The first concerned a seaman named George Pollard Jr., captain of the whaleship Essex. In November 1820, a sperm whale attacked Pollard’s ship in the Pacific, about 2,000 miles from shore. The 85-foot-long leviathan barreled into the boat headfirst and rocked the crew to their knees. When the men heard wood crack below, they rushed into the ship’s hold: The Essex was leaking, but the damage looked repairable.
Then the whale returned.
This time, the animal tore through the waves twice as fast, snapping its jaws as it thundered back into the bow. Seawater gushed in, and the ship tilted on its side. The Essex slowly slipped beneath the waves, leaving Pollard and his men lost at sea.
Melville also learned about Mocha Dick, a vicious whale that had attacked at least 100 vessels and sent 20 boats to the ocean bottom. Lore of the whale fueled nightmares: Rusting harpoons protruded from its back, a ghastly reminder of how many men had failed to kill him—and died trying.
In 1838, Mocha Dick attacked an American ship after its sailors killed a calf and its mother. Enraged, Mocha smashed apart one of the whaleboats, but not before a sailor managed to plant a harpoon in his back.
Neatorama has more.

'Lost World'

The premise behind 'Jurassic World' dates back nearly a century -- to the creator of Sherlock Holmes.



All Kangaroos Are Left-Handed

President Obama, Bill Gates, Oprah Winfrey and kangaroos have at least one thing in common: they’re all left-handed.

This is Why You Shouldn't Have a Raptor for a Pet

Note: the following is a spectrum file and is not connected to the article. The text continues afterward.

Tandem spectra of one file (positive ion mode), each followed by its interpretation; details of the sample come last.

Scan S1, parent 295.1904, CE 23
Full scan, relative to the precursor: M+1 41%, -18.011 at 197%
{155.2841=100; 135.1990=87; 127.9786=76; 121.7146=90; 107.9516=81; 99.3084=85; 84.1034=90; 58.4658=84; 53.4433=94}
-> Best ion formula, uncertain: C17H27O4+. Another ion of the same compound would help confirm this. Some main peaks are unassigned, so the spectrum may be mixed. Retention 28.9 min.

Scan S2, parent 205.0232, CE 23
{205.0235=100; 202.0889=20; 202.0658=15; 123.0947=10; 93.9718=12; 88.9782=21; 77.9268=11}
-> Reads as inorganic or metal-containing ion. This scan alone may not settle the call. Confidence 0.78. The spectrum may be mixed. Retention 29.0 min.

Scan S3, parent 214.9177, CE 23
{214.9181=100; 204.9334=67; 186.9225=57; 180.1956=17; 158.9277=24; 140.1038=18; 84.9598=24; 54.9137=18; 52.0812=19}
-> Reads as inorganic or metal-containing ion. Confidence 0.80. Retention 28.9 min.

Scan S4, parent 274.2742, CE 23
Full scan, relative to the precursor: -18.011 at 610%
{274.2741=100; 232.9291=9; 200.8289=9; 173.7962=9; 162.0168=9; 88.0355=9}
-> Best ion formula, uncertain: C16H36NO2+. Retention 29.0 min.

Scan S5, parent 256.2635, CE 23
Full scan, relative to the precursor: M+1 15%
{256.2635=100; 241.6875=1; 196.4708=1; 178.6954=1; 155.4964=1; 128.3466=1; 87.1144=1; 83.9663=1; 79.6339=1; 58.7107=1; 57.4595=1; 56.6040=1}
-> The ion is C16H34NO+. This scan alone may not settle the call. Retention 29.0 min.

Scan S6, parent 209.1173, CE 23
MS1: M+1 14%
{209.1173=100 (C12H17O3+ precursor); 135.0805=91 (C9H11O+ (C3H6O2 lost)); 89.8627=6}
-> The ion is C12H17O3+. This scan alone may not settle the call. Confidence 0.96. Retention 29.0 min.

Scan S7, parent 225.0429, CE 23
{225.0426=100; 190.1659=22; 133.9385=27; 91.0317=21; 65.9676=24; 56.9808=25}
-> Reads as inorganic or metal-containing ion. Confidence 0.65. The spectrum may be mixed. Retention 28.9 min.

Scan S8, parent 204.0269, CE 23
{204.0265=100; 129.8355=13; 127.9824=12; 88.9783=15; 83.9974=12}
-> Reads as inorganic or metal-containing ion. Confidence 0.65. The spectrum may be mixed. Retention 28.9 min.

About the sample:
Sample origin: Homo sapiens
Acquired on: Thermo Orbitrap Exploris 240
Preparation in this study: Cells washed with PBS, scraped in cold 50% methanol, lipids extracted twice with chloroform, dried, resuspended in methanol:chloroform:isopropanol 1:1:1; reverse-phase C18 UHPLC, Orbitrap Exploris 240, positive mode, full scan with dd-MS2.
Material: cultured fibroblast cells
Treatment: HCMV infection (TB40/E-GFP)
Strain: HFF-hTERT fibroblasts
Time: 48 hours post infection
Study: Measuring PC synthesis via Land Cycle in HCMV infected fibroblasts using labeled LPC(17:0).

If you think cats don't listen, try having a raptor as a pet. We really don't know how the Flintstones did it, because dinos are big jerks!

Don't pick up a desert tortoise

"Because desert tortoise live in an arid climate where most of the rainfall occurs during the monsoons, it is able to store water in its bladder for use during drought. It can go over a year without drinking. One of its defense mechanisms when handled or disturbed is to release the contents of its bladder, which can deplete its water supply and can cause harm or death during a drought. For this reason, if you find a desert tortoise, do not pick it up."
Interesting that it can harvest water from the bladder.  Mammalian bladders have a transitional epithelium that is virtually impermeable to water.  But I found an NCBI article that documents reabsorption of water from Gila monster bladders, so presumably the same adaptation has evolved in tortoises.

Man amused to find cow in his hot tub

A man in Iceland was surprised to find a cow in his hot tub earlier this week.
"It was amazing, I've never seen anything like it, it was a great splash," says Guðjón Birgisson, from Melar.
"We thought we were hallucinating, but on closer inspection we saw that this was a real cow. This was a terribly funny and amusing spectacle," said Guðjón.
"It all went well and was very enjoyable, there was no damage to us and the cow was not hurt. I thought it fun," added Guðjón laughing.

Amazing images show what looks like monkeys domesticating wild wolves

by Cody Sullivan
Ethiopian wolf and geladas
An Ethiopian wolf mingling with gelada monkeys in Guassa Plateau.
Peaceful interactions rarely occur between a predator and prey. But researchers in Ethiopia caught wild wolves and monkeys called geladas intermixing without agression. The seemingly tamed wild wolves just up and walk through the monkey herd, while the monkeys act like the wolves don't exist.